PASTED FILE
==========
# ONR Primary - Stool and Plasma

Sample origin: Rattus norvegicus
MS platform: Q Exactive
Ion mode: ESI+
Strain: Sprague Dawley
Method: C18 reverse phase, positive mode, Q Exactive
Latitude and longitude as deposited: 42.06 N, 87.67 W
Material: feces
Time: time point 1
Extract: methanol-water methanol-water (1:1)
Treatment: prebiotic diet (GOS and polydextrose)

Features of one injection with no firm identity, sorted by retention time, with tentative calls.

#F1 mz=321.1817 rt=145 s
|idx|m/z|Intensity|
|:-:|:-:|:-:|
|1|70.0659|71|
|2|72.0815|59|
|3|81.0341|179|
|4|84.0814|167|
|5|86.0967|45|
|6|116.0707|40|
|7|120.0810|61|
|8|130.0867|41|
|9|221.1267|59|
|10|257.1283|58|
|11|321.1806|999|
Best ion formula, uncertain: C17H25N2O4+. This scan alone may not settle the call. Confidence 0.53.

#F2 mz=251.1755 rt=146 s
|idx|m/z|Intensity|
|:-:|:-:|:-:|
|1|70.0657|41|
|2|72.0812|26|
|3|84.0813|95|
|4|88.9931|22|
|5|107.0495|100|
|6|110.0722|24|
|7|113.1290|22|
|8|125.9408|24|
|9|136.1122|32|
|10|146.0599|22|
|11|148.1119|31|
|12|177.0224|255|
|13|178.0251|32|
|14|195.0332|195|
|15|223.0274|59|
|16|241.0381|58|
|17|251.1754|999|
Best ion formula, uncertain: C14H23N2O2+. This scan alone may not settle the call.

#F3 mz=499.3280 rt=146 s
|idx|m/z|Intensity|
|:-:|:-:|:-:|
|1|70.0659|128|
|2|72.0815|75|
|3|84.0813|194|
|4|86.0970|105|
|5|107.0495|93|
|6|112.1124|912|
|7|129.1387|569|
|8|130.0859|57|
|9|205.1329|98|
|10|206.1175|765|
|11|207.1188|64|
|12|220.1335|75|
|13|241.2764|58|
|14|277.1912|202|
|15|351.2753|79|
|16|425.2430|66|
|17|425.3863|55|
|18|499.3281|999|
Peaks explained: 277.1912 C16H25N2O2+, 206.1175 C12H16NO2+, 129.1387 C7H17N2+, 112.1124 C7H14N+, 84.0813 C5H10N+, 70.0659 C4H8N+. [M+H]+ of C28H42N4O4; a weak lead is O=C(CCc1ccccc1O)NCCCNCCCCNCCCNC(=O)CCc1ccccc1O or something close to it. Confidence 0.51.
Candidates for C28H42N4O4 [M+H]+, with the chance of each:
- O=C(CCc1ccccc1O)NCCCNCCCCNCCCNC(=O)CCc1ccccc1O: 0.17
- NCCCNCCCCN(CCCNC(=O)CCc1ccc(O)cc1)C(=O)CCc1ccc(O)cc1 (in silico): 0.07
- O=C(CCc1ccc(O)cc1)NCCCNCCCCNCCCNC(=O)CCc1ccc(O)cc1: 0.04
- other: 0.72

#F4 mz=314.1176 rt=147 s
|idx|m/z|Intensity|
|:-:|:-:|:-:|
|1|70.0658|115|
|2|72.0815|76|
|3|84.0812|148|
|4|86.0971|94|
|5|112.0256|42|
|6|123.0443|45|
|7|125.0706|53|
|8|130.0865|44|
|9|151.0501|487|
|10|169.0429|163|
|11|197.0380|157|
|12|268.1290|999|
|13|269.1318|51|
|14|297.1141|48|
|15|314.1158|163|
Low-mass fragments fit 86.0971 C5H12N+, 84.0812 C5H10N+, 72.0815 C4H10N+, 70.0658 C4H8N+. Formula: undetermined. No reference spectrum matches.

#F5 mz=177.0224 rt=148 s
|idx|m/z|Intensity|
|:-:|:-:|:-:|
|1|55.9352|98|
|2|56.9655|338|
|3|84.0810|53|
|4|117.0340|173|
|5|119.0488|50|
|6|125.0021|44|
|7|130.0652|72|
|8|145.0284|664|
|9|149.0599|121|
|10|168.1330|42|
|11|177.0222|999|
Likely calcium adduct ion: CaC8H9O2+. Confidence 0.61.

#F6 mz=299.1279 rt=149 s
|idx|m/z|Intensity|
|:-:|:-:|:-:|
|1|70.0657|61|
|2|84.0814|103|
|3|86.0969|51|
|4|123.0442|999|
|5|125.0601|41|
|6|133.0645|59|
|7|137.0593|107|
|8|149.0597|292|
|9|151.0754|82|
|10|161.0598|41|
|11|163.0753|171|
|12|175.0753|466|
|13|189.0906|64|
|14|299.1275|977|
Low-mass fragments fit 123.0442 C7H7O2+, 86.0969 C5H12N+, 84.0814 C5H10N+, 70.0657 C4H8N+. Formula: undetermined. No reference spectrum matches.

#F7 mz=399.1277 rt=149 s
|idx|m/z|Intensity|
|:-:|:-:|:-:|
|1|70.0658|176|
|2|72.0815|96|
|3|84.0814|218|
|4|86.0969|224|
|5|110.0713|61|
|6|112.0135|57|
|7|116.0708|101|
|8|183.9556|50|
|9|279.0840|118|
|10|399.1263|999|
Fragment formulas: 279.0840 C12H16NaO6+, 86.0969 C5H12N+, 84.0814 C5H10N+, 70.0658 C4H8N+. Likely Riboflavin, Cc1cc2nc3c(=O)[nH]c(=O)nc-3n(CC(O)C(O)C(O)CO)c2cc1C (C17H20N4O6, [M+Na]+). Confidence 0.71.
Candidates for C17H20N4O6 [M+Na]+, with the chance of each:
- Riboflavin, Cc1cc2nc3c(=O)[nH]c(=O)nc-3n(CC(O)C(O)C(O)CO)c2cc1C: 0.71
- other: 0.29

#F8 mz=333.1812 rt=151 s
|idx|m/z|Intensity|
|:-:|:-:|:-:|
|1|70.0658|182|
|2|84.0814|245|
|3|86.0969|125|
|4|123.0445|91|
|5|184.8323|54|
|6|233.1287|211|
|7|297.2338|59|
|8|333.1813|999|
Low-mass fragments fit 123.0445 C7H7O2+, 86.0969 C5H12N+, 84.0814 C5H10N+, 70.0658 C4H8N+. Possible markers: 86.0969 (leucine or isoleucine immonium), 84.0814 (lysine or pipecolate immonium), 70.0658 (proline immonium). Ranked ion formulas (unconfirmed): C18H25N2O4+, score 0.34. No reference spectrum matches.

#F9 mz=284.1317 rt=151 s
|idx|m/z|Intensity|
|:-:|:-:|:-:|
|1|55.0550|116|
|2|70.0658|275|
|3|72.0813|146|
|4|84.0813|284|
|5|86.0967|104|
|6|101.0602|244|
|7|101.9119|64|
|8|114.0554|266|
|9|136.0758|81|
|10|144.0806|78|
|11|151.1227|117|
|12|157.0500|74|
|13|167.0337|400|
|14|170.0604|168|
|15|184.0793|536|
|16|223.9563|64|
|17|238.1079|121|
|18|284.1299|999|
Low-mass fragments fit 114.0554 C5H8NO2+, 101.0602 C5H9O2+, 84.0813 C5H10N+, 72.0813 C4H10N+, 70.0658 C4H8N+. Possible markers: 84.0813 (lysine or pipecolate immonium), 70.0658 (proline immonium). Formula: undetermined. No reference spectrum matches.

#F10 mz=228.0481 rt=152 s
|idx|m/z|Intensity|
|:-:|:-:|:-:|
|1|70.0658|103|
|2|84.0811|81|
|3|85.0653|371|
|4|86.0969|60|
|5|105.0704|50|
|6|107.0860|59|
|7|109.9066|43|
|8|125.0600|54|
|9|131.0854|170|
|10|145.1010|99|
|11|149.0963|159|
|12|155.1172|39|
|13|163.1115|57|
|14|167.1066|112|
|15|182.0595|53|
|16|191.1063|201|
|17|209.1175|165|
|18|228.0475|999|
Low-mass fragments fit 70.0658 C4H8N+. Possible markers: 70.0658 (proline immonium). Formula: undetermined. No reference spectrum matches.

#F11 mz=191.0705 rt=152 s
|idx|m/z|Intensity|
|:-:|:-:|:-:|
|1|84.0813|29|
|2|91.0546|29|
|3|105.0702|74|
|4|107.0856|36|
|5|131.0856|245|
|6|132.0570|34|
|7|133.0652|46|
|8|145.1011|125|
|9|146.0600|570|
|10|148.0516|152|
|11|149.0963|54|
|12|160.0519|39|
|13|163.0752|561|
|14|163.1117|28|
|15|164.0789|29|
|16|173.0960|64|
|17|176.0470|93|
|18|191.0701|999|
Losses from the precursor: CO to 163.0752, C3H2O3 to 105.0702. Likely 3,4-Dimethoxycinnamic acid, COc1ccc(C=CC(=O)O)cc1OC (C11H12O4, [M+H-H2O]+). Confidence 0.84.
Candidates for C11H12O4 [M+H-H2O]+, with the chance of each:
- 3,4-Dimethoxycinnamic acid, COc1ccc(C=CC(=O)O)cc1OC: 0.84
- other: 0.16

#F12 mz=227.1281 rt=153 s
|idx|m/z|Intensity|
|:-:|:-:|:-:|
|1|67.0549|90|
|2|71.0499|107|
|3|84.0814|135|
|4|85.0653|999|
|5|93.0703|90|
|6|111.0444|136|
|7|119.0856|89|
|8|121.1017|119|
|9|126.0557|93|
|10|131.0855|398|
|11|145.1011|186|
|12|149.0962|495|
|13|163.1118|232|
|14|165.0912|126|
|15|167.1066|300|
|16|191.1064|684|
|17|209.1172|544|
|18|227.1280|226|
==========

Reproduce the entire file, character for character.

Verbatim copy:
# ONR Primary - Stool and Plasma

Sample origin: Rattus norvegicus
MS platform: Q Exactive
Ion mode: ESI+
Strain: Sprague Dawley
Method: C18 reverse phase, positive mode, Q Exactive
Latitude and longitude as deposited: 42.06 N, 87.67 W
Material: feces
Time: time point 1
Extract: methanol-water methanol-water (1:1)
Treatment: prebiotic diet (GOS and polydextrose)

Features of one injection with no firm identity, sorted by retention time, with tentative calls.

#F1 mz=321.1817 rt=145 s
|idx|m/z|Intensity|
|:-:|:-:|:-:|
|1|70.0659|71|
|2|72.0815|59|
|3|81.0341|179|
|4|84.0814|167|
|5|86.0967|45|
|6|116.0707|40|
|7|120.0810|61|
|8|130.0867|41|
|9|221.1267|59|
|10|257.1283|58|
|11|321.1806|999|
Best ion formula, uncertain: C17H25N2O4+. This scan alone may not settle the call. Confidence 0.53.

#F2 mz=251.1755 rt=146 s
|idx|m/z|Intensity|
|:-:|:-:|:-:|
|1|70.0657|41|
|2|72.0812|26|
|3|84.0813|95|
|4|88.9931|22|
|5|107.0495|100|
|6|110.0722|24|
|7|113.1290|22|
|8|125.9408|24|
|9|136.1122|32|
|10|146.0599|22|
|11|148.1119|31|
|12|177.0224|255|
|13|178.0251|32|
|14|195.0332|195|
|15|223.0274|59|
|16|241.0381|58|
|17|251.1754|999|
Best ion formula, uncertain: C14H23N2O2+. This scan alone may not settle the call.

#F3 mz=499.3280 rt=146 s
|idx|m/z|Intensity|
|:-:|:-:|:-:|
|1|70.0659|128|
|2|72.0815|75|
|3|84.0813|194|
|4|86.0970|105|
|5|107.0495|93|
|6|112.1124|912|
|7|129.1387|569|
|8|130.0859|57|
|9|205.1329|98|
|10|206.1175|765|
|11|207.1188|64|
|12|220.1335|75|
|13|241.2764|58|
|14|277.1912|202|
|15|351.2753|79|
|16|425.2430|66|
|17|425.3863|55|
|18|499.3281|999|
Peaks explained: 277.1912 C16H25N2O2+, 206.1175 C12H16NO2+, 129.1387 C7H17N2+, 112.1124 C7H14N+, 84.0813 C5H10N+, 70.0659 C4H8N+. [M+H]+ of C28H42N4O4; a weak lead is O=C(CCc1ccccc1O)NCCCNCCCCNCCCNC(=O)CCc1ccccc1O or something close to it. Confidence 0.51.
Candidates for C28H42N4O4 [M+H]+, with the chance of each:
- O=C(CCc1ccccc1O)NCCCNCCCCNCCCNC(=O)CCc1ccccc1O: 0.17
- NCCCNCCCCN(CCCNC(=O)CCc1ccc(O)cc1)C(=O)CCc1ccc(O)cc1 (in silico): 0.07
- O=C(CCc1ccc(O)cc1)NCCCNCCCCNCCCNC(=O)CCc1ccc(O)cc1: 0.04
- other: 0.72

#F4 mz=314.1176 rt=147 s
|idx|m/z|Intensity|
|:-:|:-:|:-:|
|1|70.0658|115|
|2|72.0815|76|
|3|84.0812|148|
|4|86.0971|94|
|5|112.0256|42|
|6|123.0443|45|
|7|125.0706|53|
|8|130.0865|44|
|9|151.0501|487|
|10|169.0429|163|
|11|197.0380|157|
|12|268.1290|999|
|13|269.1318|51|
|14|297.1141|48|
|15|314.1158|163|
Low-mass fragments fit 86.0971 C5H12N+, 84.0812 C5H10N+, 72.0815 C4H10N+, 70.0658 C4H8N+. Formula: undetermined. No reference spectrum matches.

#F5 mz=177.0224 rt=148 s
|idx|m/z|Intensity|
|:-:|:-:|:-:|
|1|55.9352|98|
|2|56.9655|338|
|3|84.0810|53|
|4|117.0340|173|
|5|119.0488|50|
|6|125.0021|44|
|7|130.0652|72|
|8|145.0284|664|
|9|149.0599|121|
|10|168.1330|42|
|11|177.0222|999|
Likely calcium adduct ion: CaC8H9O2+. Confidence 0.61.

#F6 mz=299.1279 rt=149 s
|idx|m/z|Intensity|
|:-:|:-:|:-:|
|1|70.0657|61|
|2|84.0814|103|
|3|86.0969|51|
|4|123.0442|999|
|5|125.0601|41|
|6|133.0645|59|
|7|137.0593|107|
|8|149.0597|292|
|9|151.0754|82|
|10|161.0598|41|
|11|163.0753|171|
|12|175.0753|466|
|13|189.0906|64|
|14|299.1275|977|
Low-mass fragments fit 123.0442 C7H7O2+, 86.0969 C5H12N+, 84.0814 C5H10N+, 70.0657 C4H8N+. Formula: undetermined. No reference spectrum matches.

#F7 mz=399.1277 rt=149 s
|idx|m/z|Intensity|
|:-:|:-:|:-:|
|1|70.0658|176|
|2|72.0815|96|
|3|84.0814|218|
|4|86.0969|224|
|5|110.0713|61|
|6|112.0135|57|
|7|116.0708|101|
|8|183.9556|50|
|9|279.0840|118|
|10|399.1263|999|
Fragment formulas: 279.0840 C12H16NaO6+, 86.0969 C5H12N+, 84.0814 C5H10N+, 70.0658 C4H8N+. Likely Riboflavin, Cc1cc2nc3c(=O)[nH]c(=O)nc-3n(CC(O)C(O)C(O)CO)c2cc1C (C17H20N4O6, [M+Na]+). Confidence 0.71.
Candidates for C17H20N4O6 [M+Na]+, with the chance of each:
- Riboflavin, Cc1cc2nc3c(=O)[nH]c(=O)nc-3n(CC(O)C(O)C(O)CO)c2cc1C: 0.71
- other: 0.29

#F8 mz=333.1812 rt=151 s
|idx|m/z|Intensity|
|:-:|:-:|:-:|
|1|70.0658|182|
|2|84.0814|245|
|3|86.0969|125|
|4|123.0445|91|
|5|184.8323|54|
|6|233.1287|211|
|7|297.2338|59|
|8|333.1813|999|
Low-mass fragments fit 123.0445 C7H7O2+, 86.0969 C5H12N+, 84.0814 C5H10N+, 70.0658 C4H8N+. Possible markers: 86.0969 (leucine or isoleucine immonium), 84.0814 (lysine or pipecolate immonium), 70.0658 (proline immonium). Ranked ion formulas (unconfirmed): C18H25N2O4+, score 0.34. No reference spectrum matches.

#F9 mz=284.1317 rt=151 s
|idx|m/z|Intensity|
|:-:|:-:|:-:|
|1|55.0550|116|
|2|70.0658|275|
|3|72.0813|146|
|4|84.0813|284|
|5|86.0967|104|
|6|101.0602|244|
|7|101.9119|64|
|8|114.0554|266|
|9|136.0758|81|
|10|144.0806|78|
|11|151.1227|117|
|12|157.0500|74|
|13|167.0337|400|
|14|170.0604|168|
|15|184.0793|536|
|16|223.9563|64|
|17|238.1079|121|
|18|284.1299|999|
Low-mass fragments fit 114.0554 C5H8NO2+, 101.0602 C5H9O2+, 84.0813 C5H10N+, 72.0813 C4H10N+, 70.0658 C4H8N+. Possible markers: 84.0813 (lysine or pipecolate immonium), 70.0658 (proline immonium). Formula: undetermined. No reference spectrum matches.

#F10 mz=228.0481 rt=152 s
|idx|m/z|Intensity|
|:-:|:-:|:-:|
|1|70.0658|103|
|2|84.0811|81|
|3|85.0653|371|
|4|86.0969|60|
|5|105.0704|50|
|6|107.0860|59|
|7|109.9066|43|
|8|125.0600|54|
|9|131.0854|170|
|10|145.1010|99|
|11|149.0963|159|
|12|155.1172|39|
|13|163.1115|57|
|14|167.1066|112|
|15|182.0595|53|
|16|191.1063|201|
|17|209.1175|165|
|18|228.0475|999|
Low-mass fragments fit 70.0658 C4H8N+. Possible markers: 70.0658 (proline immonium). Formula: undetermined. No reference spectrum matches.

#F11 mz=191.0705 rt=152 s
|idx|m/z|Intensity|
|:-:|:-:|:-:|
|1|84.0813|29|
|2|91.0546|29|
|3|105.0702|74|
|4|107.0856|36|
|5|131.0856|245|
|6|132.0570|34|
|7|133.0652|46|
|8|145.1011|125|
|9|146.0600|570|
|10|148.0516|152|
|11|149.0963|54|
|12|160.0519|39|
|13|163.0752|561|
|14|163.1117|28|
|15|164.0789|29|
|16|173.0960|64|
|17|176.0470|93|
|18|191.0701|999|
Losses from the precursor: CO to 163.0752, C3H2O3 to 105.0702. Likely 3,4-Dimethoxycinnamic acid, COc1ccc(C=CC(=O)O)cc1OC (C11H12O4, [M+H-H2O]+). Confidence 0.84.
Candidates for C11H12O4 [M+H-H2O]+, with the chance of each:
- 3,4-Dimethoxycinnamic acid, COc1ccc(C=CC(=O)O)cc1OC: 0.84
- other: 0.16

#F12 mz=227.1281 rt=153 s
|idx|m/z|Intensity|
|:-:|:-:|:-:|
|1|67.0549|90|
|2|71.0499|107|
|3|84.0814|135|
|4|85.0653|999|
|5|93.0703|90|
|6|111.0444|136|
|7|119.0856|89|
|8|121.1017|119|
|9|126.0557|93|
|10|131.0855|398|
|11|145.1011|186|
|12|149.0962|495|
|13|163.1118|232|
|14|165.0912|126|
|15|167.1066|300|
|16|191.1064|684|
|17|209.1172|544|
|18|227.1280|226|